Now, researchers from across NYU and led by Jin Kim Montclare, Professor of Chemical and Biomolecular Engineering at NYU Tandon, have created a new protein that has an increased ability to bind to viruses, creating a more efficient tool in the fight against COVID-19. The secret is creating a version of ACE2 that mimics a multivalent assembled protein (MAP). Multivalent assembled proteins are like naturally occurring antibodies. Their bodies have multiple sites that can link and bind to the viruses they are trying to attack, making them far more effective at hooking into their targets.
The ACE-MAP the team designed utilizes a coil-shaped cartilage oligomeric matrix protein, a nanomaterial that Montclare’s lab has used before in different applications. When fused with part of ACE2 across the coils surface, they found that the new materials greatly increased the valency compared to ACE2 alone, potentially binding to multiple virus bodies at a time rather than a single one.
This new material has potential uses in both detection and treatment. Because the biomaterial is so much more effective at attaching themselves to viral bodies, it would require fewer of them compared to the natural antibodies currently used in tests and therapeutics. This technology has possible uses in testing for and treating other diseases with known receptors and a similar structure, such as HIV. Ongoing research will confirm the effectiveness of ACE-MAP in other models, and may be a key component of the fight against COVID-19 in the future.
This work was supported by the National Science Foundation and the Army Research Office.
- Jin Kim Montclare
Jin Kim Montclare, professor of chemical and biomolecular engineering, with affilations at NYU Langone Health and NYU College of Dentistry, directed this research with first author Michael Meleties, fellow Ph.D. student Dustin Britton, postdoctoral associate Priya Katyal, and undergraduate research assistant Bonnie Lin.
Owing to their tunable properties, hydrogels comprising stimuli-sensitive polymers are among the most appealing molecular scaffolds because their versatility allows for applications in tissue engineering, drug delivery and other biomedical fields.
Peptides and proteins are increasingly popular as building blocks because they can be stimulated to self-assemble into nanostructures such as nanoparticles or nanofibers, which enables gelation — the formation of supramolecular hydrogels that can trap water and small molecules. Engineers, to generate such smart biomaterials, are developing systems that can respond to a multitude of stimuli including heat. Although thermosensitive hydrogels are among widely studied and well-understood class of protein biomaterials, substantial progress is also reportedly being made in incorporating stimuli-responsiveness including pH, light, ionic strength, redox, as well as the addition of small molecules.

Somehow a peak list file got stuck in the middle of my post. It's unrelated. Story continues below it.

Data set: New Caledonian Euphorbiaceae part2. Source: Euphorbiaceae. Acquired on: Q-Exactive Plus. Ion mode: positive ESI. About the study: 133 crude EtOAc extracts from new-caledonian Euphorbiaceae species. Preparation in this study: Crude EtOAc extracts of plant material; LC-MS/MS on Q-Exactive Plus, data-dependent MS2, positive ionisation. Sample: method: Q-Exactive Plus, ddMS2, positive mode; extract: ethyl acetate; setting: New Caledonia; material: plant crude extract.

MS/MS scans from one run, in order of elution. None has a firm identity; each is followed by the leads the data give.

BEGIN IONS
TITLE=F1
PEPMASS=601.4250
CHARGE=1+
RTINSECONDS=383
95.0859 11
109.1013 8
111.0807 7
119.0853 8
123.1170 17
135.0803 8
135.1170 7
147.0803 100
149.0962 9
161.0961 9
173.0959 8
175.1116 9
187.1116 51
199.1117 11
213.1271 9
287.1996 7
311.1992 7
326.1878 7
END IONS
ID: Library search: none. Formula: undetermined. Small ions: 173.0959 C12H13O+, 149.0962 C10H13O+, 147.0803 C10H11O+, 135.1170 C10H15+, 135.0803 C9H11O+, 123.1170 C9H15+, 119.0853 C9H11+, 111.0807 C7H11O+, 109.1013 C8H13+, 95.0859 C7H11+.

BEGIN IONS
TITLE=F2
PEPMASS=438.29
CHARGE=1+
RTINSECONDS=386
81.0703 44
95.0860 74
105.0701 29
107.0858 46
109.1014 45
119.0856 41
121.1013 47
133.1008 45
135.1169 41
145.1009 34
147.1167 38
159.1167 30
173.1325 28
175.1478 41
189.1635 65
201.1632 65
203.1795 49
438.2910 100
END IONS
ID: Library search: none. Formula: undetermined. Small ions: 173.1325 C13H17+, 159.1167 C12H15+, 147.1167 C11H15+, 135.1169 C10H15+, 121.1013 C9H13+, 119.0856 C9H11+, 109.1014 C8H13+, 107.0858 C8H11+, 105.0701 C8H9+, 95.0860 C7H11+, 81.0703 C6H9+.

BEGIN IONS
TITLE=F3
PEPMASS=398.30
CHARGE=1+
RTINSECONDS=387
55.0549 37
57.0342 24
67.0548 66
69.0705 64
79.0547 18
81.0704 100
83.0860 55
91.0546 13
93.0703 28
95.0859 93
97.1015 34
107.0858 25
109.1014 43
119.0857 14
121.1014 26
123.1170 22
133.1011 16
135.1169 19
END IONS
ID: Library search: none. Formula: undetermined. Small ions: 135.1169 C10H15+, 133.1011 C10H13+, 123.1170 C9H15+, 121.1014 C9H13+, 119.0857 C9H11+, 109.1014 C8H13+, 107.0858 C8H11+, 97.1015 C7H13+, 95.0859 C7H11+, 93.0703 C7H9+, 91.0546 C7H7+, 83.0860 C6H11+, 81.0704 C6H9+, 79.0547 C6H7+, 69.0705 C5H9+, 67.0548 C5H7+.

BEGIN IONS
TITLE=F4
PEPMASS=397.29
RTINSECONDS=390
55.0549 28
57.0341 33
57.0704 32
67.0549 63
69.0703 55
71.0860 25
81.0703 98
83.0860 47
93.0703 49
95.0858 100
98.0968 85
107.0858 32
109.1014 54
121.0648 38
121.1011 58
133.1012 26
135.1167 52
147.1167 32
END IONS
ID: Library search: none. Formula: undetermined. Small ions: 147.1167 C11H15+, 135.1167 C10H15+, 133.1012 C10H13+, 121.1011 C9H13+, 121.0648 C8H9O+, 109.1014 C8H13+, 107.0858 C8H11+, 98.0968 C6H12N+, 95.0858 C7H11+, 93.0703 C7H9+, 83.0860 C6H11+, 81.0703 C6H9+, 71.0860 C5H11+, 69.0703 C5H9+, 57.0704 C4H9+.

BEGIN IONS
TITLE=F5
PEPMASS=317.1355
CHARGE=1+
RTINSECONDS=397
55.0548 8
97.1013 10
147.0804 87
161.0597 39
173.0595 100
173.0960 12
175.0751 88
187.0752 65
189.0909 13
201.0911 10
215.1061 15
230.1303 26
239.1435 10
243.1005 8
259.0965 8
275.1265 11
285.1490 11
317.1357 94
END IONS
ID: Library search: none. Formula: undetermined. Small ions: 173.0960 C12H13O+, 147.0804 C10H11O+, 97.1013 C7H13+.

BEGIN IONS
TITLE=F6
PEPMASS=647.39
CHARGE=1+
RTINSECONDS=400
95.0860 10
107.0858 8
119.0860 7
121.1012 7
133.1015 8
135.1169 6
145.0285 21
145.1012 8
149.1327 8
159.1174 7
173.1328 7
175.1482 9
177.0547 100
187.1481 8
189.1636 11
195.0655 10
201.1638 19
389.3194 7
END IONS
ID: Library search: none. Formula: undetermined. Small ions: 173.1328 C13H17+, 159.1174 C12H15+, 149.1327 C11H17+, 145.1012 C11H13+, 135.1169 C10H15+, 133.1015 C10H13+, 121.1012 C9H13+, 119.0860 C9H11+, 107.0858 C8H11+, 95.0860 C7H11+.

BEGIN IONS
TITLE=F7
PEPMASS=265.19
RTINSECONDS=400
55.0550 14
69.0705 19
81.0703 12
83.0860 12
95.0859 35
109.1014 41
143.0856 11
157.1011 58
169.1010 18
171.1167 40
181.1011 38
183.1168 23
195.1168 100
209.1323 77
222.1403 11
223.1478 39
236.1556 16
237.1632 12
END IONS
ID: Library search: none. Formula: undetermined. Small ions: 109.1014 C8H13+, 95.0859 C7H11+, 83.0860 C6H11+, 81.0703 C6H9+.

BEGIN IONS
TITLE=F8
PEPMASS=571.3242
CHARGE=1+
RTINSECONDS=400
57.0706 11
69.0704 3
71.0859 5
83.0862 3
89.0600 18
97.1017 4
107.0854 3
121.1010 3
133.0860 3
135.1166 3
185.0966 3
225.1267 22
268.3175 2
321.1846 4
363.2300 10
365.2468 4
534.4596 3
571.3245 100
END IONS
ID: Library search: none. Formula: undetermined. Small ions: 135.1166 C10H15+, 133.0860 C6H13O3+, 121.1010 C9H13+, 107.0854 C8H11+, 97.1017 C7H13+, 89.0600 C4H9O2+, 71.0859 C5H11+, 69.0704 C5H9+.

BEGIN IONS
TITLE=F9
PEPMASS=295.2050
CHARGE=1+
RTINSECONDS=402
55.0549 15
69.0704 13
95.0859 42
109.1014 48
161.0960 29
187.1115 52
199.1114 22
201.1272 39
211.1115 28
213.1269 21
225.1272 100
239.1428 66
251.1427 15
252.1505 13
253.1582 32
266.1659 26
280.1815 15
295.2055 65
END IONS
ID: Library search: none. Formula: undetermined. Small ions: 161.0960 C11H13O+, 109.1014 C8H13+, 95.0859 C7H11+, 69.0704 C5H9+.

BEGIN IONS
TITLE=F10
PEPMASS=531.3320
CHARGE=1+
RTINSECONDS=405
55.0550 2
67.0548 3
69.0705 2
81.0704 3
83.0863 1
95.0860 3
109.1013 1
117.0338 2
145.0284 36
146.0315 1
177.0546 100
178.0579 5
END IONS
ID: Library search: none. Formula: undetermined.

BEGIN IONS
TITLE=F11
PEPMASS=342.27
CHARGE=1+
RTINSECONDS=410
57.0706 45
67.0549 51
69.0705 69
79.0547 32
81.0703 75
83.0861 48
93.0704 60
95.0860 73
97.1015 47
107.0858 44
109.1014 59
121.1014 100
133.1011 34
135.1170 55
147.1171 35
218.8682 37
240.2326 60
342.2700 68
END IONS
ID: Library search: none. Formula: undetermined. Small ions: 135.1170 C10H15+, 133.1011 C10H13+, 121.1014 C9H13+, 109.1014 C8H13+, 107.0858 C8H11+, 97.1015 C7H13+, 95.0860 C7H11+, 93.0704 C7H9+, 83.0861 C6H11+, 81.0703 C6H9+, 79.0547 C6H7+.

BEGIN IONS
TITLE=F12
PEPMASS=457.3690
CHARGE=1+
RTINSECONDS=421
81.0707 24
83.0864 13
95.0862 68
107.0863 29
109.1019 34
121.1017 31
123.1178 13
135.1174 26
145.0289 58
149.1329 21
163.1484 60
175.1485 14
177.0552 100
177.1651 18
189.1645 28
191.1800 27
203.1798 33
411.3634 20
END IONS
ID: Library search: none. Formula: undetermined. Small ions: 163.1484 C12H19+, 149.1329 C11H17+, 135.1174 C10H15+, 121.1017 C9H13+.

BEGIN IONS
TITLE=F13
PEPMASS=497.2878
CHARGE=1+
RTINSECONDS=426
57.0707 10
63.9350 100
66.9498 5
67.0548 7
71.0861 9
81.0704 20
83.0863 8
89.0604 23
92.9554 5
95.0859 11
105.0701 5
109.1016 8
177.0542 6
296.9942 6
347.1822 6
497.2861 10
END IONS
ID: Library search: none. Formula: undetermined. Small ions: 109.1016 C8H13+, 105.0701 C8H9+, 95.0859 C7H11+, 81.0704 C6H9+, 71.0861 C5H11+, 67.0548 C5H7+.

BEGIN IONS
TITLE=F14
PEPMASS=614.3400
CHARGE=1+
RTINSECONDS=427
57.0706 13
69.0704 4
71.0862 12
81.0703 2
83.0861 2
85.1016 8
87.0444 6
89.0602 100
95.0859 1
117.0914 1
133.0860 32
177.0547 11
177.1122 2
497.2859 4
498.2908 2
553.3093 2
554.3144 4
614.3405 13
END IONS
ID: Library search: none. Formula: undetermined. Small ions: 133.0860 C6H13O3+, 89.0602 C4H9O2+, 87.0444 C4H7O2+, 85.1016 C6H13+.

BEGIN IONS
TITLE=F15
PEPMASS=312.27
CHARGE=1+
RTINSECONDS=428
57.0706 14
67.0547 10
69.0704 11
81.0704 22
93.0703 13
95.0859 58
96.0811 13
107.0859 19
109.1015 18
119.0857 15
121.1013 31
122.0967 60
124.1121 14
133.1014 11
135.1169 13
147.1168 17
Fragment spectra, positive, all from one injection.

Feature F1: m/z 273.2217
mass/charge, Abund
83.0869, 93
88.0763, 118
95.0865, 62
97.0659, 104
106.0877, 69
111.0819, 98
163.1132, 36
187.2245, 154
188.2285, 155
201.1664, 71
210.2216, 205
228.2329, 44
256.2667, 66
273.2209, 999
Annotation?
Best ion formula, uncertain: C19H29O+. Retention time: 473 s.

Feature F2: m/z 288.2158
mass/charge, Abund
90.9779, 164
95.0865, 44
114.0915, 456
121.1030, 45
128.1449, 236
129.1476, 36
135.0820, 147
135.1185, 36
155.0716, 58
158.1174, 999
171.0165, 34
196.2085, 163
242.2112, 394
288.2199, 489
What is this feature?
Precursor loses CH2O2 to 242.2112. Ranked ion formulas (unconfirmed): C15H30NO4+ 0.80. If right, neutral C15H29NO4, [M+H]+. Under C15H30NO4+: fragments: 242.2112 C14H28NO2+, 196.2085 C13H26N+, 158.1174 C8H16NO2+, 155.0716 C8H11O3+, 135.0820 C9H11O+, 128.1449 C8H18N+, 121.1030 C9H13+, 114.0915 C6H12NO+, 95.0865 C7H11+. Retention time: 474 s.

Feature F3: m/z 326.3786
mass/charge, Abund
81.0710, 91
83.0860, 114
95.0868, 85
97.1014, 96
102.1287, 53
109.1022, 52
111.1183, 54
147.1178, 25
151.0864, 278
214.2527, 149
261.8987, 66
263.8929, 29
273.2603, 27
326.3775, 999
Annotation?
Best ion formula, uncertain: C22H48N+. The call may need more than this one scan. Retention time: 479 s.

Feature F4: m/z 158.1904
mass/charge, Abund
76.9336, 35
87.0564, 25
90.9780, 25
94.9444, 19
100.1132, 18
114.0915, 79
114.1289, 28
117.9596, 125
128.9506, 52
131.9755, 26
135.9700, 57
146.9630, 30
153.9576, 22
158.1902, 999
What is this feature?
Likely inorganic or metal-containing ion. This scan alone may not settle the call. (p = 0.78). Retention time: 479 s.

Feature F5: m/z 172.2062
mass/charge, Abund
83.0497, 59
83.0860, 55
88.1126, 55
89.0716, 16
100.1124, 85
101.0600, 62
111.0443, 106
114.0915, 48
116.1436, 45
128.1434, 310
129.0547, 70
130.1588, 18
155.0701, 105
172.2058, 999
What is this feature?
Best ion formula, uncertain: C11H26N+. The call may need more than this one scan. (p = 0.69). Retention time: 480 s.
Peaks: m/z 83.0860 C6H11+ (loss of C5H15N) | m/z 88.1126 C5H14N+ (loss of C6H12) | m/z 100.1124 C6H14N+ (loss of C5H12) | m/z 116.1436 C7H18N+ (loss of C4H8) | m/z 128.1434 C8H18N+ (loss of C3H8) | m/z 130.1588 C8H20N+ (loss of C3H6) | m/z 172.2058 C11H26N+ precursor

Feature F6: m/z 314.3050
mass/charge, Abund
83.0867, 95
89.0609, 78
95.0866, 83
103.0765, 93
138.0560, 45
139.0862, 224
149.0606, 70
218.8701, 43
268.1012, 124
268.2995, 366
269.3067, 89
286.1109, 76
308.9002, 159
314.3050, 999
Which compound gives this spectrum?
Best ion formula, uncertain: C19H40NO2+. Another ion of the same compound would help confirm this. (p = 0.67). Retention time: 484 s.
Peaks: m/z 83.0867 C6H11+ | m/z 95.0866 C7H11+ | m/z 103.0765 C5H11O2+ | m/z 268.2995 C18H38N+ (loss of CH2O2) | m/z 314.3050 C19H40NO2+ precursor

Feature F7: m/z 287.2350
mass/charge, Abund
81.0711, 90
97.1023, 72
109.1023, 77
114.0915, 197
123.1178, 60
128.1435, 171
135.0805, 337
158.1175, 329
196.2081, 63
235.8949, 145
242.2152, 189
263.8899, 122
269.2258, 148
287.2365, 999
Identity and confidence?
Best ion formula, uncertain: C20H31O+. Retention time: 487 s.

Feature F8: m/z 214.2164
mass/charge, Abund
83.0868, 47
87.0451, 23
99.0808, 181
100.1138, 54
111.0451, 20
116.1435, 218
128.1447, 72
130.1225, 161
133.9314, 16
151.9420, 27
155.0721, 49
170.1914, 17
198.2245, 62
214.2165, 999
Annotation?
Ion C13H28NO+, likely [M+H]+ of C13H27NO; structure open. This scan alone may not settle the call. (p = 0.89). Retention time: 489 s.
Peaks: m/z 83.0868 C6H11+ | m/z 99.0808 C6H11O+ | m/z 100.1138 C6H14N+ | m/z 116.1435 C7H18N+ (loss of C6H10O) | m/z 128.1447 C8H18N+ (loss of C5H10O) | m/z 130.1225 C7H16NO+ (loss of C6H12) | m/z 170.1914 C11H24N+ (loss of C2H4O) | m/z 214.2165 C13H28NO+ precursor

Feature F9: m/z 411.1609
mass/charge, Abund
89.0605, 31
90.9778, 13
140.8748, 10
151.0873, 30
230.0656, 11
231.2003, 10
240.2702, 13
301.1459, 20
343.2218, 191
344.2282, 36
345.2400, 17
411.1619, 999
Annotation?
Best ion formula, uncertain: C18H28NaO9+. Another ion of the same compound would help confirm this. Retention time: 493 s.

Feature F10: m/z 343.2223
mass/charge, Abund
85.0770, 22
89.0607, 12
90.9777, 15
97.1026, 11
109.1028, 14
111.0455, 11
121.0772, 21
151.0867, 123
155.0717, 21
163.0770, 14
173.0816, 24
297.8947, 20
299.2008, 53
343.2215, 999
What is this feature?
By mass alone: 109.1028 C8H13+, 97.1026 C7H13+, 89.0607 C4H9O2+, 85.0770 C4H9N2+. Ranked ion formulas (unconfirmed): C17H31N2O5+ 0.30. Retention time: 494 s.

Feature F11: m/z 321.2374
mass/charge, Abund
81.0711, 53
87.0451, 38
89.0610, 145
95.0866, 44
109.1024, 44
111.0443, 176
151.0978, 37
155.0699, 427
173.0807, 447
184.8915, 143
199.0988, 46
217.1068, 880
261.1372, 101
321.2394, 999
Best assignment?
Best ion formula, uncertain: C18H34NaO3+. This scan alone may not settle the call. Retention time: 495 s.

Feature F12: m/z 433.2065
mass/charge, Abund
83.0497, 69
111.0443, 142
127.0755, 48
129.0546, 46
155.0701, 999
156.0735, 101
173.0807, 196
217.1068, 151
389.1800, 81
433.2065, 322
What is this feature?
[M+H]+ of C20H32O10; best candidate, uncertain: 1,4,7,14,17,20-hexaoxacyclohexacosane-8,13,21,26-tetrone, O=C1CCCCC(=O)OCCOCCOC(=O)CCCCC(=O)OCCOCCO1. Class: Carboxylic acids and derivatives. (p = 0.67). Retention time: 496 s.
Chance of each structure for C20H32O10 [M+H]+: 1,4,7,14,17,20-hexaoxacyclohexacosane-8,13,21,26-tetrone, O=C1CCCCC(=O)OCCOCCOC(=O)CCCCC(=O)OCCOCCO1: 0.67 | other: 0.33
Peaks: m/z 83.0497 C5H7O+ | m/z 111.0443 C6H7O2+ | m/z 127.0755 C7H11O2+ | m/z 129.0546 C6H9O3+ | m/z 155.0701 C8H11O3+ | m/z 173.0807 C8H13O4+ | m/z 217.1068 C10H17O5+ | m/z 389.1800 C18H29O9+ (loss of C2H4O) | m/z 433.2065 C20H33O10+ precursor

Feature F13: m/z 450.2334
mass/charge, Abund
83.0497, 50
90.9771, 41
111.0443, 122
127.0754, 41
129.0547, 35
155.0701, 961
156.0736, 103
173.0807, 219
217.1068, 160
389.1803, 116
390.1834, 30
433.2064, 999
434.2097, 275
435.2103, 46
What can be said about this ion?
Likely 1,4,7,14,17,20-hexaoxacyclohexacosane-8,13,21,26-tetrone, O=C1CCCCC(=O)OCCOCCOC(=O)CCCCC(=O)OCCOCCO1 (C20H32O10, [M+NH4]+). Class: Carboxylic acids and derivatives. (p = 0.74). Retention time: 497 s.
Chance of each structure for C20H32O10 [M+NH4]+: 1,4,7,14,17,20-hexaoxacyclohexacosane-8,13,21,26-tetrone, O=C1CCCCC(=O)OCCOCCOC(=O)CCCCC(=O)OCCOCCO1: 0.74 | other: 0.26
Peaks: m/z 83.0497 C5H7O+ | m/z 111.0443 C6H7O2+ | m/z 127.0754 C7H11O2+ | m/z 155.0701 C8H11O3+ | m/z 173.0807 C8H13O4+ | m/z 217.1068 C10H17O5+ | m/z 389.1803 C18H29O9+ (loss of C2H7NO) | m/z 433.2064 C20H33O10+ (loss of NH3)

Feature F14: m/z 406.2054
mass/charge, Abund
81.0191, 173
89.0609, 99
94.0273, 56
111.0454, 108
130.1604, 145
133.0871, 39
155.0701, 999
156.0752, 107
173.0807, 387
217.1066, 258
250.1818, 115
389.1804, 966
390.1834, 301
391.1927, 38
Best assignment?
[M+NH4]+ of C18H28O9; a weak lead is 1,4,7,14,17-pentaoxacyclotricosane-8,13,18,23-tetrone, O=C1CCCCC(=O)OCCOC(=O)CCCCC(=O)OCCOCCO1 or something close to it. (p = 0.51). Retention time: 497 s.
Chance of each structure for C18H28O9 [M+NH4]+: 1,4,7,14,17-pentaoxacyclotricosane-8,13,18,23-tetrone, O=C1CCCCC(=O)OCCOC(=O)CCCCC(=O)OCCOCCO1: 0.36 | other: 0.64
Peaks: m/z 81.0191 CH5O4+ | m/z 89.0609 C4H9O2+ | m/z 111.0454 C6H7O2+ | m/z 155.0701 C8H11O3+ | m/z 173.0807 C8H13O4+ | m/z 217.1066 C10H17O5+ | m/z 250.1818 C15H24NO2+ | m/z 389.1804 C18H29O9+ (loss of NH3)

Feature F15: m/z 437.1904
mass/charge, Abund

The NYU Tandon researchers, who previously reported a responsive hydrogel formed using a coiled-coil protein, Q, expanded their studies to identify the gelation of Q protein at distinct temperatures and pH conditions.
Using transmission electron microscopy, rheology and structural analyses, they observed that Q self-assembles and forms fiber-based hydrogels exhibiting upper critical solution temperature (UCST) behavior with increased elastic properties at pH 7.4 and pH 10. At pH 6, however, Q forms polydisperse nanoparticles, which do not further self-assemble and undergo gelation. The high net positive charge of Q at pH 6 creates significant electrostatic repulsion, preventing its gelation. This study will potentially guide the development of novel scaffolds and functional biomaterials that are sensitive towards biologically relevant stimuli
Montclare explained that upper critical solution temperature (UCST) phase behavior is characterized by a solution that will form a hydrogel when it is cooled below a critical temperature.
"In our case, it is due to the physical crosslinking/entanglement of fibers that our fiber-based hydrogel forms when cooled," she said, adding that when the temperature is raised above the critical temperature, the hydrogel transitions back into solution and most of the fibers should disentangle.
"In our study, we looked at how this process is affected by pH. We believe that the high net charge of the protein at pH 6 creates electrostatic repulsions that prevent the protein from assembling into fibers and further into hydrogels, while at higher pH where there would be less electrostatic repulsion, the protein is able to assemble into fibers that can then undergo gelation."
- Jin Kim Montclare
Effect of Divalent Metal Cations on the Conformation, Elastic Behavior, and Controlled Release of a Photocrosslinked Protein Engineered Hydrogel